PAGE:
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How to feed free Letsencrypt SSL/TLS certificates to your Java keystore/webapp

Posted at — Oct 9, 2017

I’m currently using free SSL/TLS certificates from https://letsencrypt.org/ to secure this website’s traffic (embed://tag/site-software).

The first step is to acquire your certificates. On a Debian system, simply install certbot. I usually use its standalone mode of operation after shutting down the Java web server, to obtain the certificate files and to generate the encryption key.

Having retrieved the certificates, they will be linked into /etc/letsencrypt/live/<domain>. To create the final keystore from those files, I use the following commands from inside that directory (script):

#!/bin/bash

set -Eex
set -o pipefail

export JAVA_HOME=/opt/jdk8
export PATH=$JAVA_HOME/bin:$PATH

rm -f jetty.pkcs12
openssl pkcs12 -inkey privkey.pem -in fullchain.pem -export -out jetty.pkcs12 -passout pass:password
rm -f keystore
keytool -importkeystore -srckeystore jetty.pkcs12 -srcstoretype PKCS12 -destkeystore keystore -deststorepass password -srcstorepass password
mv -f keystore /home/web/.
chown web.web /home/web/keystore
chmod 600 /home/web/keystore

After starting up the web server (after telling it the password of the keystore file, here “password”), one should verify that the SSL certs are actually working (ie. if the certificate chain is correct). That is important because some browsers don’t have a recent list of intermediary CAs and will therefore not be able to show your site if you miss the intermediary CA cert in your keystore. That’s why we are importing fullchain.pem instead of simply cert.pem. One can do this on a Linux box simply by defining and executing the following command followed by the domain name of your server:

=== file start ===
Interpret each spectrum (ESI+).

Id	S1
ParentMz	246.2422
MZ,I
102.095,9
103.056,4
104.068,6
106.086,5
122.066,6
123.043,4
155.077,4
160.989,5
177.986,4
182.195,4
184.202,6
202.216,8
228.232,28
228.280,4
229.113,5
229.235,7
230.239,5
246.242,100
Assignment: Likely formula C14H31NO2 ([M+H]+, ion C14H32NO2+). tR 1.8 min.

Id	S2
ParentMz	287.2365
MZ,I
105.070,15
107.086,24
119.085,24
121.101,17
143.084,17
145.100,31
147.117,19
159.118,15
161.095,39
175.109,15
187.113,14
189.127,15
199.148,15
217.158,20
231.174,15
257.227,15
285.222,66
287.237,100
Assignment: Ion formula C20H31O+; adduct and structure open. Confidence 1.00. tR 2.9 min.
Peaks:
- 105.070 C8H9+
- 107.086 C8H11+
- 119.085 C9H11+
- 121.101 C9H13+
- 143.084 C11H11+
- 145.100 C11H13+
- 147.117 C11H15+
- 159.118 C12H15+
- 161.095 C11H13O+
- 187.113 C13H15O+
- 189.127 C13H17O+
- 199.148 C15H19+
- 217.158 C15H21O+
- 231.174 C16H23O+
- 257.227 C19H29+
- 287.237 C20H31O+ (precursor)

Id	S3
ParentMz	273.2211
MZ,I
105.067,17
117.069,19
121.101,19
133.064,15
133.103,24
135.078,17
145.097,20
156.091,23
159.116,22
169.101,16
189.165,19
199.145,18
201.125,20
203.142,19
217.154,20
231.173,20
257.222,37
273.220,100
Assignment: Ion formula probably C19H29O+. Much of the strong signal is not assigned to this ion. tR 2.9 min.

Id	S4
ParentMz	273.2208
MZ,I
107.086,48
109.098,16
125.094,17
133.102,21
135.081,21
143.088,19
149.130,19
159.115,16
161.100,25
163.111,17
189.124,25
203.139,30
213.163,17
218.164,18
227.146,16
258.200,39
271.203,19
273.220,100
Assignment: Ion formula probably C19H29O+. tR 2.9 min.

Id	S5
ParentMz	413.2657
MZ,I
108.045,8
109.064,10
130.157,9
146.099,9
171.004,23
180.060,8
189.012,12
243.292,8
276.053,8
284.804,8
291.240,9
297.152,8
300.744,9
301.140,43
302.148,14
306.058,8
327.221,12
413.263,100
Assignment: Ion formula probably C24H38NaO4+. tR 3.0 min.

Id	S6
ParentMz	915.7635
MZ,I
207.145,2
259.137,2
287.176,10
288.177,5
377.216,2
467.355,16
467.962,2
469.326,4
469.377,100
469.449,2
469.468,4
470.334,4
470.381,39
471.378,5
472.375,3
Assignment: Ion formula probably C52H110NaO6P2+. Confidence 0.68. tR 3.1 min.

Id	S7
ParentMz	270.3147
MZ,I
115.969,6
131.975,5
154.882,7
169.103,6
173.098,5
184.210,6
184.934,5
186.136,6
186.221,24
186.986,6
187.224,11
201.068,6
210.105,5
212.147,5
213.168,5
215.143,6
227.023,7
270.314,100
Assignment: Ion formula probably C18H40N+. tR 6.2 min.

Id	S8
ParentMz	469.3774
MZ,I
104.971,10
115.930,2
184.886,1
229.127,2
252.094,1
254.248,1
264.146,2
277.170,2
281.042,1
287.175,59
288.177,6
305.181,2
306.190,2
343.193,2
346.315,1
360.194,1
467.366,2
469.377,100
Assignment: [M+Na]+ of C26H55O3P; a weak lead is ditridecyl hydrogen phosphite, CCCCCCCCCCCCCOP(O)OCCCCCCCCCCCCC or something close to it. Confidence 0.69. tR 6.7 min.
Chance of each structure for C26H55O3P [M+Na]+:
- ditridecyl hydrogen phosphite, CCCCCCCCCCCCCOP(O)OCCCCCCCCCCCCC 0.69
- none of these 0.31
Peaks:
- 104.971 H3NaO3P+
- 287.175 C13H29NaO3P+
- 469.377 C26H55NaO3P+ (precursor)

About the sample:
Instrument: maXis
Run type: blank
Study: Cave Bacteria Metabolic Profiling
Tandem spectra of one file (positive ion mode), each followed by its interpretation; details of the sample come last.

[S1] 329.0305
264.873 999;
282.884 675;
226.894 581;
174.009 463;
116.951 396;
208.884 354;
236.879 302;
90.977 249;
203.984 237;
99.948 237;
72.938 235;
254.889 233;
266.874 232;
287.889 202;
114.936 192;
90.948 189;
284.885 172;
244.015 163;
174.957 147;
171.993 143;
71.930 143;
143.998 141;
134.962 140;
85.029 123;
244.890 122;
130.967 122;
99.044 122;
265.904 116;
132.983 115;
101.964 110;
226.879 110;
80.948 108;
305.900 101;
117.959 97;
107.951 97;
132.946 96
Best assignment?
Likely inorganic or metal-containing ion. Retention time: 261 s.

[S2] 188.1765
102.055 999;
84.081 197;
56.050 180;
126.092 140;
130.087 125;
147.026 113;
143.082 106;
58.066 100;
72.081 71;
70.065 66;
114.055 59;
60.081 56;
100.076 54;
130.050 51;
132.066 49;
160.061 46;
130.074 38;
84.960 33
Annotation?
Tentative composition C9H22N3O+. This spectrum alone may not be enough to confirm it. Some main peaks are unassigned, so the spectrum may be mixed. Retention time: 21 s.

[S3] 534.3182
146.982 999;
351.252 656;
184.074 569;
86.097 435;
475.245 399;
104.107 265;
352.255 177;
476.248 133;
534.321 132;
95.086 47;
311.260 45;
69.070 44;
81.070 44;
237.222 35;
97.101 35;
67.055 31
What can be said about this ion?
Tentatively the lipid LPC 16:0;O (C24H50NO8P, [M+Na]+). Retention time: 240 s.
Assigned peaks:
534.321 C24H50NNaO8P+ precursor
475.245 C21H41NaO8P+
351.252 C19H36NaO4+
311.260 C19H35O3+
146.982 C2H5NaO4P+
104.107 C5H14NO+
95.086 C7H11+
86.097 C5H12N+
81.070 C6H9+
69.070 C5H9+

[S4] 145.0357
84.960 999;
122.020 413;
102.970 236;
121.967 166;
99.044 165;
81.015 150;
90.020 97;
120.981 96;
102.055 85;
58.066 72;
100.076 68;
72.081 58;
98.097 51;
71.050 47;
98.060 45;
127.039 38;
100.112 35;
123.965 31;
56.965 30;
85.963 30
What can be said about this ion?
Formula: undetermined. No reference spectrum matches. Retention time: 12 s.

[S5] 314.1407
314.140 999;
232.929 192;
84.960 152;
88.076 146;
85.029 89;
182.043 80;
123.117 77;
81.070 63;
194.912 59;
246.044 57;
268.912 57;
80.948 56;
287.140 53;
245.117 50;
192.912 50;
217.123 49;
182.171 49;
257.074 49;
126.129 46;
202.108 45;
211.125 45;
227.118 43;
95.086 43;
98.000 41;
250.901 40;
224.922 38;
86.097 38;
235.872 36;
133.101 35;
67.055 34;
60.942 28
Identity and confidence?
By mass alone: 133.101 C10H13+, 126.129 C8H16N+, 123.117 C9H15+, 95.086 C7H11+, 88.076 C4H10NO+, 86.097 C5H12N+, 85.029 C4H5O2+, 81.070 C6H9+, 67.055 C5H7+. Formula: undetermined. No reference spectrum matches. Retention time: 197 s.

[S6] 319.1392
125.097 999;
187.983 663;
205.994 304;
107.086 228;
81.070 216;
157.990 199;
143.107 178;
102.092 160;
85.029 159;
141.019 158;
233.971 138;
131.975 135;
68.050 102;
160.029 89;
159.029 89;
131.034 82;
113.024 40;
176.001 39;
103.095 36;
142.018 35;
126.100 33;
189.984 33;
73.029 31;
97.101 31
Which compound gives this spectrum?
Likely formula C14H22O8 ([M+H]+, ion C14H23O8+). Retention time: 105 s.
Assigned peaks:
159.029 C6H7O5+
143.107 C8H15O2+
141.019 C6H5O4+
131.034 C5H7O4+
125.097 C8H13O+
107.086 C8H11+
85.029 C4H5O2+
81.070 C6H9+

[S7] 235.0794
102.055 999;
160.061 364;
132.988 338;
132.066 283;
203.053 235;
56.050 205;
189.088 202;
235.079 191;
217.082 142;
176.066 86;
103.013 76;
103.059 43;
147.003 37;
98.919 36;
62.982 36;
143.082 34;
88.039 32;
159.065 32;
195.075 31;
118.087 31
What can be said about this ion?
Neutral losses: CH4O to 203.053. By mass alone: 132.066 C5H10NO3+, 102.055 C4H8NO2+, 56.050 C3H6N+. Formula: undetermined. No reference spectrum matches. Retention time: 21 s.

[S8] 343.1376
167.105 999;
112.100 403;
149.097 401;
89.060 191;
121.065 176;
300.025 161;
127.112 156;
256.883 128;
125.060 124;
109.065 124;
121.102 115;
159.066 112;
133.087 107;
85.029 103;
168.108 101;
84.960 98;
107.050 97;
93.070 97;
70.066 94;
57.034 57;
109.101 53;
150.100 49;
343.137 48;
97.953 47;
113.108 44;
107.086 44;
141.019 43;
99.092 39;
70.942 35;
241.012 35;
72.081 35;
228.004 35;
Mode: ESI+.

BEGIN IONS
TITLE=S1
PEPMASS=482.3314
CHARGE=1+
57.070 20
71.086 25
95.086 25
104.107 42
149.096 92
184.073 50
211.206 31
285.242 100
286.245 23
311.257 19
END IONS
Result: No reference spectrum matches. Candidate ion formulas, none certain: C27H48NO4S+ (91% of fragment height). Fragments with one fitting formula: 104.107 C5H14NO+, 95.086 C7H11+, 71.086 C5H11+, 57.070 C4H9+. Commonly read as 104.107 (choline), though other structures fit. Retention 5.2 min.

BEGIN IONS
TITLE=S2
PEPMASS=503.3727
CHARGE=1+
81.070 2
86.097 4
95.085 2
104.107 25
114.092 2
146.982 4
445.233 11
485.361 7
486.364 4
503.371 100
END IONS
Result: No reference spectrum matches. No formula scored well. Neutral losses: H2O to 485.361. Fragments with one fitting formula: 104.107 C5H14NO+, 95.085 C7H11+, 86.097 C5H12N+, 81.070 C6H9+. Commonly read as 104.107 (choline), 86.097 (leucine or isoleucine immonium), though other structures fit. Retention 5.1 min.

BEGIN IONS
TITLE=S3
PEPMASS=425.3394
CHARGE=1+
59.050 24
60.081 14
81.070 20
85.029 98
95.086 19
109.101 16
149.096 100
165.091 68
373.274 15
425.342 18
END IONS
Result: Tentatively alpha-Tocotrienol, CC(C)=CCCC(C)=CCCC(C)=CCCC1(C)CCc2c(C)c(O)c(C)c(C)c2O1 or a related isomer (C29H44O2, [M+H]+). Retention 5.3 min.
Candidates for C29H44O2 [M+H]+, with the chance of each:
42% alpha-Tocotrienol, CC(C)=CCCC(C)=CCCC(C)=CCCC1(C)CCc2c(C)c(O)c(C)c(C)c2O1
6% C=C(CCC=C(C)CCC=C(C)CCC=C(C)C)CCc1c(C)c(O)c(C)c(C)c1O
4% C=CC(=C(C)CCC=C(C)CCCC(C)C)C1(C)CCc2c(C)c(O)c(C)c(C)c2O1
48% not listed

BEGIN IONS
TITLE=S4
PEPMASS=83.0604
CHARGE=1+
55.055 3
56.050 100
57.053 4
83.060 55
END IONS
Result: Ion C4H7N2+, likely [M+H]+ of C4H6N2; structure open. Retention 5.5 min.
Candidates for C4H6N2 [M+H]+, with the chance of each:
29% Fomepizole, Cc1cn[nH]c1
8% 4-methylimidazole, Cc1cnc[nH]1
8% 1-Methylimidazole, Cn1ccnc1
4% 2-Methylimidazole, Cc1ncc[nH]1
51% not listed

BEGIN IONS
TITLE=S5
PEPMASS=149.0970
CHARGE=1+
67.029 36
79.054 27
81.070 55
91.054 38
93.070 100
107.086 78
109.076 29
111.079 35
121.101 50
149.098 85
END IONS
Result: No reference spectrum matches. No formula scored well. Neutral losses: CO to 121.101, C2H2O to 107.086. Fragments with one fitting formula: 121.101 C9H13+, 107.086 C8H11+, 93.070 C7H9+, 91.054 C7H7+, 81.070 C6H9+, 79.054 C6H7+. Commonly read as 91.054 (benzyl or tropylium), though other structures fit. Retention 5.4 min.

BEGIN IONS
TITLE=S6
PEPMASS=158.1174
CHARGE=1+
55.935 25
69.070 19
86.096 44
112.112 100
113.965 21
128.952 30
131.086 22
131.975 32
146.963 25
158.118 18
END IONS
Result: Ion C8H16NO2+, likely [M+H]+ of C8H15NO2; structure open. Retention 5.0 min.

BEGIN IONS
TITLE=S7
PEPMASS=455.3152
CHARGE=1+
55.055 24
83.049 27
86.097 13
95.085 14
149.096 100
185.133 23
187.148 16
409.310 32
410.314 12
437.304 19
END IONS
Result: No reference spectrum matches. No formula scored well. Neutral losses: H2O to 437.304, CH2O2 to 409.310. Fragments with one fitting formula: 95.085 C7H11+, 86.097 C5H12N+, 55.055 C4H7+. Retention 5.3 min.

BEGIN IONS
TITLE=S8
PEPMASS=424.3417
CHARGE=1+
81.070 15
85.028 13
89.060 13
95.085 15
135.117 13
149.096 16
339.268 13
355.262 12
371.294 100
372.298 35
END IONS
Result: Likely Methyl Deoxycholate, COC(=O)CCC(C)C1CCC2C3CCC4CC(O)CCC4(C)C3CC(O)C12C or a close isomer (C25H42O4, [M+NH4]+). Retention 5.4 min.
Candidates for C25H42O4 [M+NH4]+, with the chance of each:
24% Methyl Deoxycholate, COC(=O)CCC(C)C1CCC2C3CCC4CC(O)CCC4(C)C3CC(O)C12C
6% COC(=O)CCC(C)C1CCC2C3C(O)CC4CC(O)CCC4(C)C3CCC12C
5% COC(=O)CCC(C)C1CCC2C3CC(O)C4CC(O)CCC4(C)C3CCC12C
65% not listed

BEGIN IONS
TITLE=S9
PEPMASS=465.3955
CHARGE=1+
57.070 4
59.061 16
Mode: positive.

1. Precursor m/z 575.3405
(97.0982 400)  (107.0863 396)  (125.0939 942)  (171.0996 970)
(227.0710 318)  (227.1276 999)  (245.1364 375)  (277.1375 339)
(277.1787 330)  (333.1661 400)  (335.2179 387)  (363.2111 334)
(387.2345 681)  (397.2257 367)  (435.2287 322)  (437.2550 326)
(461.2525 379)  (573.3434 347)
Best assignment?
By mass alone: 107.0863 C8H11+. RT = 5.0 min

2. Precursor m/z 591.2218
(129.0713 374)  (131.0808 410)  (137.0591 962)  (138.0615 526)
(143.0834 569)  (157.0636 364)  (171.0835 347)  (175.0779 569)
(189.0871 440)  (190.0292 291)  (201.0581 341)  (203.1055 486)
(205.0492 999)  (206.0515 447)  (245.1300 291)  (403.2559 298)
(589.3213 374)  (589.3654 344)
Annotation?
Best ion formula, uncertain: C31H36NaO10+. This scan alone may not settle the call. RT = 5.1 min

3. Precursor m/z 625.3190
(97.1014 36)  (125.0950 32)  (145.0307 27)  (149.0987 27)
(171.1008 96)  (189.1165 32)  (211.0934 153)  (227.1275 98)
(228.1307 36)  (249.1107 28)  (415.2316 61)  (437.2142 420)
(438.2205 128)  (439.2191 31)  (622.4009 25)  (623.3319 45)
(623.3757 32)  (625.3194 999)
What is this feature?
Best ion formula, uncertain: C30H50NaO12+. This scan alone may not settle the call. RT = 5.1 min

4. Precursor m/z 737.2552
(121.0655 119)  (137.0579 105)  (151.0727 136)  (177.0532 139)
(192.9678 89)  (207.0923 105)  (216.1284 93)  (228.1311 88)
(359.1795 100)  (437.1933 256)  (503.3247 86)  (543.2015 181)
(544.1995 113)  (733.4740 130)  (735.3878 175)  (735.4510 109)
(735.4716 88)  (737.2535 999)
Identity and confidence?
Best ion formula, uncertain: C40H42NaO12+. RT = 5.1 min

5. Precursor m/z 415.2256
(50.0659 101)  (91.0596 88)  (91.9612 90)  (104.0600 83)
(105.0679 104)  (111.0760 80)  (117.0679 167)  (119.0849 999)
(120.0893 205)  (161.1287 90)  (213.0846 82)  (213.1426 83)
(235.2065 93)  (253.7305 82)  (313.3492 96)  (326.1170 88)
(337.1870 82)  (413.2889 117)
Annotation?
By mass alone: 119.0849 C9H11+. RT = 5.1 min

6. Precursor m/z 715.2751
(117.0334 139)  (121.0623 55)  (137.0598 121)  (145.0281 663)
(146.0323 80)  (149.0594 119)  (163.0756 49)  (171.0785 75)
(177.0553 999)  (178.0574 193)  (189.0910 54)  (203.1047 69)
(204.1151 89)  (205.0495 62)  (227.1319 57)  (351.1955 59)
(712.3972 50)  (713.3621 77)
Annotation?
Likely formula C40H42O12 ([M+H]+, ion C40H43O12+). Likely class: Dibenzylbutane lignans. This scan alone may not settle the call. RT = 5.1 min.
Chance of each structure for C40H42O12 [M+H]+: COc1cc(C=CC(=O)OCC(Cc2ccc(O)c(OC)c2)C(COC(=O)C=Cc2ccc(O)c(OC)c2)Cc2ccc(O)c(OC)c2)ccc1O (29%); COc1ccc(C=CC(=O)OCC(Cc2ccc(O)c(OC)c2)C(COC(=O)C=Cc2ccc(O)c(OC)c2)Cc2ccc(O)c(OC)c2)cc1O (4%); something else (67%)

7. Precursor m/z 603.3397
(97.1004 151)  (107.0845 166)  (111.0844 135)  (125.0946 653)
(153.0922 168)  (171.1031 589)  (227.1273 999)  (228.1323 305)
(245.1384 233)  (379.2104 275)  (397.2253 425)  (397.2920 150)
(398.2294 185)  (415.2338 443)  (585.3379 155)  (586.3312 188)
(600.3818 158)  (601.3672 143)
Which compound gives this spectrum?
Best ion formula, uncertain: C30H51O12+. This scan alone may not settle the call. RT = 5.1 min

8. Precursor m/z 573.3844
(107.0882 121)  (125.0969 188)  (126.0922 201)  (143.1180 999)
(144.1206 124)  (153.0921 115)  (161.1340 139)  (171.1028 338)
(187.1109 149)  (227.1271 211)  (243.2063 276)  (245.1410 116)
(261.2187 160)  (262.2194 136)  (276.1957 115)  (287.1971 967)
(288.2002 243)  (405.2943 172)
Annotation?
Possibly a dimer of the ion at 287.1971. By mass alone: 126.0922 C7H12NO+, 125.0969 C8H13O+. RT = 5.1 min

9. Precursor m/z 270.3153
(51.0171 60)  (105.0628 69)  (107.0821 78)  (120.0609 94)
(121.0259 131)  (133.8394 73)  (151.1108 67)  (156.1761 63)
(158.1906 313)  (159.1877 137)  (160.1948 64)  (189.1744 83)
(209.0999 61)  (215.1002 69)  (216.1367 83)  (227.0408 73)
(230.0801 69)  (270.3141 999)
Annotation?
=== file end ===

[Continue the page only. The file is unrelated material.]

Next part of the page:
_openssl_dump_remote_certs () 
{ 
    echo | openssl s_client -showcerts -connect $1:443 | openssl x509 -text -noout
}

The first few lines of the output should look like:

root@domain ~ $ _openssl_dump_remote_certs my.domain.com
depth=2 O = Digital Signature Trust Co., CN = DST Root CA X3
verify return:1
depth=1 C = US, O = Let's Encrypt, CN = Let's Encrypt Authority X3
verify return:1
depth=0 CN = my.domain.com
verify return:1
DONE
Certificate:
    Data:
        Version: 3 (0x2)

The verify returns must be 1 up to DONE.

I also use this command to look up the expiry date of the active certificate.

You can also use online services like SSL Checker instead.

Btw: there is that nice authbind linux tool that allows you to run your server as non-root and still use privileged ports below 1024 without firewall tricks or similar nuisances.